We’re more than a few years into what was affectionately known as Web 2.0, and nothing seems to have changed. The “potential” of platforms such as Facebook and Twitter is still lauded by wide-eyed marketers (and agencies, of course), and exposure appears to be the paramount objective. ROI is still considered difficult to gauge … but we all know we’re driving benefits from social media marketing (so quantification doesn’t matter).
Frankly, this is all nuts. Truly, totally insane.
Misperception and misapplication abounds in the social media marketing world. The easy road continues to be chosen over the productive one. And social is nowhere near dominating marketing budgets.
What went wrong? Where’s our awesome new future?
It’s waiting for us … don’t sweat it. What social media marketing needs is something platforms can’t deliver: behavior change. Marketers are making mistakes that need to be fixed. Let’s take a look at five big ones:
1. Facebook as mass media: how many users is Facebook up to, now? 700 million? 800 million? Closing in on a billion? It’s irrelevant. Facebook is a large collection of tiny, often locked communities. If you set up a Facebook page for your brand, you still need to invest in on- and off-platform marketing to get people there. It takes PR, advertising and so on to grow your Facebook community, which speaks to the weakness of Facebook relative to other marketing approaches.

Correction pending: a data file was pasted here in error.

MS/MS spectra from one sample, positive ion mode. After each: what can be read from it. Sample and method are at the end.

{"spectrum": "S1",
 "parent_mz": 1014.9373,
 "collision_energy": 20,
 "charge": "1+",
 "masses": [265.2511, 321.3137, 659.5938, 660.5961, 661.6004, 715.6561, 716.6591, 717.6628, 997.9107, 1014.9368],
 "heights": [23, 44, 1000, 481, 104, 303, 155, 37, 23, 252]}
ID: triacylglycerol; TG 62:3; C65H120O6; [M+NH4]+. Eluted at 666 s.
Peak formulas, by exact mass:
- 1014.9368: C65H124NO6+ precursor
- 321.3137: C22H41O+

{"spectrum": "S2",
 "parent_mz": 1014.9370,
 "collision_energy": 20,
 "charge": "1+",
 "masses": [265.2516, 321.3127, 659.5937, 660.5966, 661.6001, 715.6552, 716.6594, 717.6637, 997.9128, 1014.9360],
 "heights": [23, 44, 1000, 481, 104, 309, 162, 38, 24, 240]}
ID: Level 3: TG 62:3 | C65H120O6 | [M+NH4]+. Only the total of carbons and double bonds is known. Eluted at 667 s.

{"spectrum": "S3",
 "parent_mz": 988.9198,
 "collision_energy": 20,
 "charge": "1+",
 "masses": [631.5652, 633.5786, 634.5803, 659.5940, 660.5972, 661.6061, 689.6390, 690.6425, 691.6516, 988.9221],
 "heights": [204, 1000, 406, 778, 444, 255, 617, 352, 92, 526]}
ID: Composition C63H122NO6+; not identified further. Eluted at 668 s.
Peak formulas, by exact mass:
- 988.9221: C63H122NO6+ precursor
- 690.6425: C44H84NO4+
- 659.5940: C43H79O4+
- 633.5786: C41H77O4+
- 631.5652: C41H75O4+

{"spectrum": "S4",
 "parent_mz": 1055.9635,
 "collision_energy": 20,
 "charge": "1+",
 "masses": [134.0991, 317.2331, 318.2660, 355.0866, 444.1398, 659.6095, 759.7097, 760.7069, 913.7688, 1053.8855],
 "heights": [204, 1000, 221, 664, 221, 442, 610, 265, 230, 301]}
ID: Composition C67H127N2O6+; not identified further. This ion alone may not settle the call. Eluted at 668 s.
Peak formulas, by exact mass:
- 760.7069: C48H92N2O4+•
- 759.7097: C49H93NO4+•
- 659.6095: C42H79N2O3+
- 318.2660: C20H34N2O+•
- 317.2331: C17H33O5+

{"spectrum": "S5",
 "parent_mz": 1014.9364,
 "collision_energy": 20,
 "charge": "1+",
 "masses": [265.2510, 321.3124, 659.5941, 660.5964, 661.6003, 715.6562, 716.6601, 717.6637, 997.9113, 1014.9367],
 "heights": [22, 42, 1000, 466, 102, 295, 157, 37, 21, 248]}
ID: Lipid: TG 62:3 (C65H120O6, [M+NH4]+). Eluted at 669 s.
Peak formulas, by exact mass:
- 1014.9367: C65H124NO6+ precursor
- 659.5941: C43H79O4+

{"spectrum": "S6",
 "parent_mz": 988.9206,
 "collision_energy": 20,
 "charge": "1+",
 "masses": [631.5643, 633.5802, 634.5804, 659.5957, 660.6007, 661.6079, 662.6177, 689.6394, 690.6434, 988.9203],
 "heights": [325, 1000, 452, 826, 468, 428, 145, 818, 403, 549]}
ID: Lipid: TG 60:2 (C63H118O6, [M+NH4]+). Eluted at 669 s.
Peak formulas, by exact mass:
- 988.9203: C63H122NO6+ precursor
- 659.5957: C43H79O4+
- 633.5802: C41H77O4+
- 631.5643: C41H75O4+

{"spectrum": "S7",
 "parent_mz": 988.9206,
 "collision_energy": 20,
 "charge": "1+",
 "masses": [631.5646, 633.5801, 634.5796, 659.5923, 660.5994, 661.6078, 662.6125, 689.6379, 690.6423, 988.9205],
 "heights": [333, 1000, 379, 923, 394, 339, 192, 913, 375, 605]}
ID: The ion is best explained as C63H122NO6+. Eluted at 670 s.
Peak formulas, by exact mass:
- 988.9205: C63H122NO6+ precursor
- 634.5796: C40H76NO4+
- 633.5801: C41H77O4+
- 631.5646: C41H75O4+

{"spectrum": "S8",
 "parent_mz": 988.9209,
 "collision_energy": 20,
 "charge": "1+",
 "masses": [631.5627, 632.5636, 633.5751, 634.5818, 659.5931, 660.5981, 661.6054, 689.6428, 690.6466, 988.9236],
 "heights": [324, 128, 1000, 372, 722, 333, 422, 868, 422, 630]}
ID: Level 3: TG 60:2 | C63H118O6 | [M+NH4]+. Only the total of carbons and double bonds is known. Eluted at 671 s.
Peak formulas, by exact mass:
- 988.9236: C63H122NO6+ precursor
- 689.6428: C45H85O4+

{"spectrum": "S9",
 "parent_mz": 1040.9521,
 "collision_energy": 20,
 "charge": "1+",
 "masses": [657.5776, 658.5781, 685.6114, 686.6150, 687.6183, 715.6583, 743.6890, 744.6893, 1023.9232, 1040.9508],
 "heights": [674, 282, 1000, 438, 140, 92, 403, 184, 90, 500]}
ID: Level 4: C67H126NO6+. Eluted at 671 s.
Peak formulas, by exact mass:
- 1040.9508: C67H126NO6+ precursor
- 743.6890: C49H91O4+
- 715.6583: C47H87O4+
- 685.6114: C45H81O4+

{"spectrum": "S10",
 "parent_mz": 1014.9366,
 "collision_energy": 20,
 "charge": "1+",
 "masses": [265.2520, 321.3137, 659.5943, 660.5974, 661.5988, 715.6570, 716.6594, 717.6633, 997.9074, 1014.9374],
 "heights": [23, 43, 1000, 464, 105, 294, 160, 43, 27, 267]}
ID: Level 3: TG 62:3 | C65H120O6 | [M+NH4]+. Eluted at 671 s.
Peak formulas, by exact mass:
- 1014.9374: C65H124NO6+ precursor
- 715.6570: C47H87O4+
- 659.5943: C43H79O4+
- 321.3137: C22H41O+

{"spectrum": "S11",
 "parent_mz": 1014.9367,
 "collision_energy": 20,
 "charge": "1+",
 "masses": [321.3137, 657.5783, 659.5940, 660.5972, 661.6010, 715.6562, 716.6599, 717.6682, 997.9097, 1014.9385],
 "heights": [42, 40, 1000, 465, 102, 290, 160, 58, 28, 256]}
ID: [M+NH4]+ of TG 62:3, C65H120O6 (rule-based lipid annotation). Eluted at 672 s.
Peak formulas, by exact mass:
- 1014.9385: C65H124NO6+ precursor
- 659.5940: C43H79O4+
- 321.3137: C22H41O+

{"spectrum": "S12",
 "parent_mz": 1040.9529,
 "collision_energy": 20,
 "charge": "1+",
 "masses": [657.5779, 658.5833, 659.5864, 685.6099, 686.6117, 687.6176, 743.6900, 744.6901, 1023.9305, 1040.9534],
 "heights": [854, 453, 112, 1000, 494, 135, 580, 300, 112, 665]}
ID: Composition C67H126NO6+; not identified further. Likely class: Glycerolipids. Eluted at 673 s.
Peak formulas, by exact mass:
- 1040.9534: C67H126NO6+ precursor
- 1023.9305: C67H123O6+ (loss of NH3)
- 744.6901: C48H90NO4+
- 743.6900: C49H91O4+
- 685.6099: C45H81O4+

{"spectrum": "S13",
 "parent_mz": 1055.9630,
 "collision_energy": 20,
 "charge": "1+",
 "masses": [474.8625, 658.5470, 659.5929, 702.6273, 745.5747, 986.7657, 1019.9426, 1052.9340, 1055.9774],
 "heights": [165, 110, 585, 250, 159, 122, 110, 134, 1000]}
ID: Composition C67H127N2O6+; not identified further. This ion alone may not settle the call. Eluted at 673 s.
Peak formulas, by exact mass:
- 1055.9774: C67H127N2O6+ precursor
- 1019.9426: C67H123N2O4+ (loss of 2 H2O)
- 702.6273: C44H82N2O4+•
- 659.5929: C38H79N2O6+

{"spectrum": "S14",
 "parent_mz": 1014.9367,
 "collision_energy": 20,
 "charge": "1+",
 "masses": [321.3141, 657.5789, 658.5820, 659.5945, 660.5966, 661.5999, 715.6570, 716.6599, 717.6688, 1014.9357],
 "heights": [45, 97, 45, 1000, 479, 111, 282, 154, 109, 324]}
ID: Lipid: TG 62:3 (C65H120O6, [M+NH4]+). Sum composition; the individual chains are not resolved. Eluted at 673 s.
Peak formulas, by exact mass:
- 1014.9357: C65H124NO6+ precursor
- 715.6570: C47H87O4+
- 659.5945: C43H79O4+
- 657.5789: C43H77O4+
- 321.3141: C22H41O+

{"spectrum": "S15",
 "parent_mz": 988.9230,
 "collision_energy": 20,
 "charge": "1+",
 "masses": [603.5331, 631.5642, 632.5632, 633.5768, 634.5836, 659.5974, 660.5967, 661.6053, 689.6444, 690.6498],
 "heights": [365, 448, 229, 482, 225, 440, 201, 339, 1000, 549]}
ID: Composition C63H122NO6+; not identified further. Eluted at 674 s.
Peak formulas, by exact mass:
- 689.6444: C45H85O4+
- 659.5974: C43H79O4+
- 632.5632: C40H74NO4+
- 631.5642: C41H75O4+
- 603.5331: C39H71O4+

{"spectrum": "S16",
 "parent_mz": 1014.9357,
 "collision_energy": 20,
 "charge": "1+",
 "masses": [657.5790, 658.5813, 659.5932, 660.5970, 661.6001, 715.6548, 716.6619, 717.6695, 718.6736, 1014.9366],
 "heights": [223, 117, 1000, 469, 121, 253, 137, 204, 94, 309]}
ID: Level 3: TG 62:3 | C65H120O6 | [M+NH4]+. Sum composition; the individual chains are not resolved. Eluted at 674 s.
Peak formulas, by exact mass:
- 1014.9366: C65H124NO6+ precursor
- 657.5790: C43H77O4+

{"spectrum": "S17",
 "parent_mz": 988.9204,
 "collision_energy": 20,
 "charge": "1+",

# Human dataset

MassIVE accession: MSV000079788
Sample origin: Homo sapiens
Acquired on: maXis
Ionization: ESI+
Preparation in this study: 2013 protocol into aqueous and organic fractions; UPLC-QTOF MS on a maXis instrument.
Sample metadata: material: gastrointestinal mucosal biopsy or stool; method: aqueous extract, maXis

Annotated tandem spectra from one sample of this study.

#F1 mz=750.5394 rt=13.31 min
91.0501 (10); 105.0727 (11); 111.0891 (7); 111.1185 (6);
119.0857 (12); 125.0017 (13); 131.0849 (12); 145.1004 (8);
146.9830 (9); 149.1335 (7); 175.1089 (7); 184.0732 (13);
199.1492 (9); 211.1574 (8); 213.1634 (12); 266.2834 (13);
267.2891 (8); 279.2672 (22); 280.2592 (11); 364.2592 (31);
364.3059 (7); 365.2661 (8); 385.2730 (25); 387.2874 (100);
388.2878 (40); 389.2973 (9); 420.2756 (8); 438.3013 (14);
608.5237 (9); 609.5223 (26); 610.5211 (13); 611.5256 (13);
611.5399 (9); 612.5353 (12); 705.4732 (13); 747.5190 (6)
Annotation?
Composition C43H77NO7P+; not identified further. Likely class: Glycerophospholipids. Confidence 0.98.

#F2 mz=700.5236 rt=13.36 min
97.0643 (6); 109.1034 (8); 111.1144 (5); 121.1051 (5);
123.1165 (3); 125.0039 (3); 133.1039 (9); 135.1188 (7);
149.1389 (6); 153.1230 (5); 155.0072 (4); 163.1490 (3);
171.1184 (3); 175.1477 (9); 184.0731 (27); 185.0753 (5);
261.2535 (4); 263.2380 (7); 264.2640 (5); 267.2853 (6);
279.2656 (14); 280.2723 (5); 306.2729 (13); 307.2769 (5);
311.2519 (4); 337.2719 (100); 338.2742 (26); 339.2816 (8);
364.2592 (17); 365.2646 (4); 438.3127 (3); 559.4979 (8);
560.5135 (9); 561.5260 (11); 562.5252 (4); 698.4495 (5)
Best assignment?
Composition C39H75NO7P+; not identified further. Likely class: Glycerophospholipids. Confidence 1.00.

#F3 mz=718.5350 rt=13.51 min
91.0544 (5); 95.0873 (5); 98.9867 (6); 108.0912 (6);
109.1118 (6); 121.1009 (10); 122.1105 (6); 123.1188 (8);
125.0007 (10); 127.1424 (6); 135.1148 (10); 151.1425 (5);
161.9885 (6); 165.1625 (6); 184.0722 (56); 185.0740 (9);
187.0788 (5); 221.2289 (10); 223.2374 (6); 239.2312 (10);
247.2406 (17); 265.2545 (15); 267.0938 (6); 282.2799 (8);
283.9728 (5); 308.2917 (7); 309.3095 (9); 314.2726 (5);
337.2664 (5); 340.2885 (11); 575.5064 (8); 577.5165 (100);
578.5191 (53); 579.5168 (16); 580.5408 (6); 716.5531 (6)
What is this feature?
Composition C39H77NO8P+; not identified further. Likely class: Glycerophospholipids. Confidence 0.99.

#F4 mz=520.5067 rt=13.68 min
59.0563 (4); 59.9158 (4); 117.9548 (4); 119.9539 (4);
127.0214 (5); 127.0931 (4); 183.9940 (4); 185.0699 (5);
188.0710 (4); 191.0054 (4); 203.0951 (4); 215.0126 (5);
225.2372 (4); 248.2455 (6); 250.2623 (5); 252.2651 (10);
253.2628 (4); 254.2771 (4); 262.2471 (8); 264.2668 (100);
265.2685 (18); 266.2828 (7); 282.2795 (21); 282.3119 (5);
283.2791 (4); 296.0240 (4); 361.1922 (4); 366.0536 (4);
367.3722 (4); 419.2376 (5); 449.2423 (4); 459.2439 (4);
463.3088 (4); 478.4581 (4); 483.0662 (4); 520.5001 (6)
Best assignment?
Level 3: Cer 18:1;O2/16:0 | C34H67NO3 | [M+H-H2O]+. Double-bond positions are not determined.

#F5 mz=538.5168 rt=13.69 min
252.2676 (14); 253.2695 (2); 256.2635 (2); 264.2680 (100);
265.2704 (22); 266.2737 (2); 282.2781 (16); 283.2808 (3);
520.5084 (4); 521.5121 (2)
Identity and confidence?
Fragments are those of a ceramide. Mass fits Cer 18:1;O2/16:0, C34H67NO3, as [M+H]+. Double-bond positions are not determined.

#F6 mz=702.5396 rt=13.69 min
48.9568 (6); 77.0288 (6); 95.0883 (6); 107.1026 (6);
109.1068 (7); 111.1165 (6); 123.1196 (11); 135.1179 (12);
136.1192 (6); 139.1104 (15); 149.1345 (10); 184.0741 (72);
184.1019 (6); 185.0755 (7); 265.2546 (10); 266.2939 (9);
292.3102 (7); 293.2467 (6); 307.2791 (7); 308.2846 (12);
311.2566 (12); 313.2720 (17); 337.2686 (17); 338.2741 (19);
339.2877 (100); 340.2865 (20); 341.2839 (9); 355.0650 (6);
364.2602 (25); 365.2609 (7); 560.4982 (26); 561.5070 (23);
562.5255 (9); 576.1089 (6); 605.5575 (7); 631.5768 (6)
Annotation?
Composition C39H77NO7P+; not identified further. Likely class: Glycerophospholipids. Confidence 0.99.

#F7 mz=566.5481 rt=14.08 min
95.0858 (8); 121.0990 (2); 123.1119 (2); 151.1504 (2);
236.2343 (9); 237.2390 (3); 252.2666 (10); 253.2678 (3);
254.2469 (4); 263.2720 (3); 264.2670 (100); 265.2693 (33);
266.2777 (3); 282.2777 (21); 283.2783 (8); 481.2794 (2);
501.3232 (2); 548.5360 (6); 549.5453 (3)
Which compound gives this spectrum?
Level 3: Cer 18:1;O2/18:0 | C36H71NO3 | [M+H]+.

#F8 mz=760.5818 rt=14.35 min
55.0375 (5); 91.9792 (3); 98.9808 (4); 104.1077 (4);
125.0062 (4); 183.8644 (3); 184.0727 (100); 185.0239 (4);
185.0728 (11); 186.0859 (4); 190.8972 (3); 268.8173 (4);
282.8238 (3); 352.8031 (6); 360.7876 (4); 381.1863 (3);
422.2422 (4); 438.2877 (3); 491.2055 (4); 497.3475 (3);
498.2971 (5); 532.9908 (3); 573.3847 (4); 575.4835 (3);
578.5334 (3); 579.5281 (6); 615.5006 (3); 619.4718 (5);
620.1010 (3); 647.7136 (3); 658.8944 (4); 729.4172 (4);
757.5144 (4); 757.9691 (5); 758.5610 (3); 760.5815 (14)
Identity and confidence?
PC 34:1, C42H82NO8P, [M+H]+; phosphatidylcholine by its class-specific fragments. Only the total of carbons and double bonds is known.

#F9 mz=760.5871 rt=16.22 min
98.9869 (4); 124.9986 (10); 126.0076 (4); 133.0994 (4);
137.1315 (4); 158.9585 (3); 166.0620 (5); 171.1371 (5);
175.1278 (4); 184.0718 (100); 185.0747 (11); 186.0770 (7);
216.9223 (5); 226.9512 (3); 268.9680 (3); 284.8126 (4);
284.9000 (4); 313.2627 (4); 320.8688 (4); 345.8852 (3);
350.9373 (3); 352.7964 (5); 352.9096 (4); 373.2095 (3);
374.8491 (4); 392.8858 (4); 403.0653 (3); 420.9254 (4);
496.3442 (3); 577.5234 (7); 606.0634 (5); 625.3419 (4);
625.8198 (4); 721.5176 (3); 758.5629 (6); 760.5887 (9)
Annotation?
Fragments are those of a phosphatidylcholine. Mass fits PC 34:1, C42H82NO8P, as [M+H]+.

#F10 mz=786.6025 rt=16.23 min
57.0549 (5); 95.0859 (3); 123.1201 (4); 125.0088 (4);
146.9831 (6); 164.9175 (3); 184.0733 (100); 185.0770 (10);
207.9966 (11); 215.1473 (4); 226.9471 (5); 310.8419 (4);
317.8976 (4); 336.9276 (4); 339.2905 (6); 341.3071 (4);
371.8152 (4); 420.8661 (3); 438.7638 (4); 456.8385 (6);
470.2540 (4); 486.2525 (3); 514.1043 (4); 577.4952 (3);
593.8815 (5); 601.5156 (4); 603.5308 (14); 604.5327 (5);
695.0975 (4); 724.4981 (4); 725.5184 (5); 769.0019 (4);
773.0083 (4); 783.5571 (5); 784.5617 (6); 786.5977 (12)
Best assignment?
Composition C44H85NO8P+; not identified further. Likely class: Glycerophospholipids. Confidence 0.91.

2. Exposure: don’t waste your time counting retweets, shares and recommends. They are worthless unless they create a buying opportunity. If you have a blog post that got a lot of action on Twitter and Facebook, take a look at (a) how much traffic you got to the post and (b) where it came from. You’ll be surprised.
3. House lists: I’ve heard for a long time that a collection of Facebook fans is more valuable than a house list. Yet, I still get (and send) a lot of email. Email works, and it drives big results. So does paid advertising. I have yet to hear about social overpowering either of these alternatives – or even driving material gains relative to the company as a whole.
And, why do so many companies use social media contests to collect contact information if the “like” is more valuable? That says it all.
4. Free: social media marketing isn’t free. In fact, it’s expensive. Add up all your resource time, to start, as well as design and development costs. Then, measure it against revenue or leads generated through social media. The math is ugly.
5. All about brand: brand strength that doesn’t lead to sales is really just an illusion. If you can’t get people to pay, then your brand is worthless. Period. Brand has often been a cop out for social media marketers, and this has to change. We need to start showing serious financial results.
Don’t’ get me wrong: I believe in social media marketing. It just has to be executed differently. It requires an investment, and like any investment, the results need to be measured. In some cases, attitudes need to change. Buyers are becoming more sophisticated, which means it’s time for social media marketing behavior to advance.
Quite honestly, we need to hold social media to the same standards as other forms of marketing.
[Photo by m.gifford via Flickr]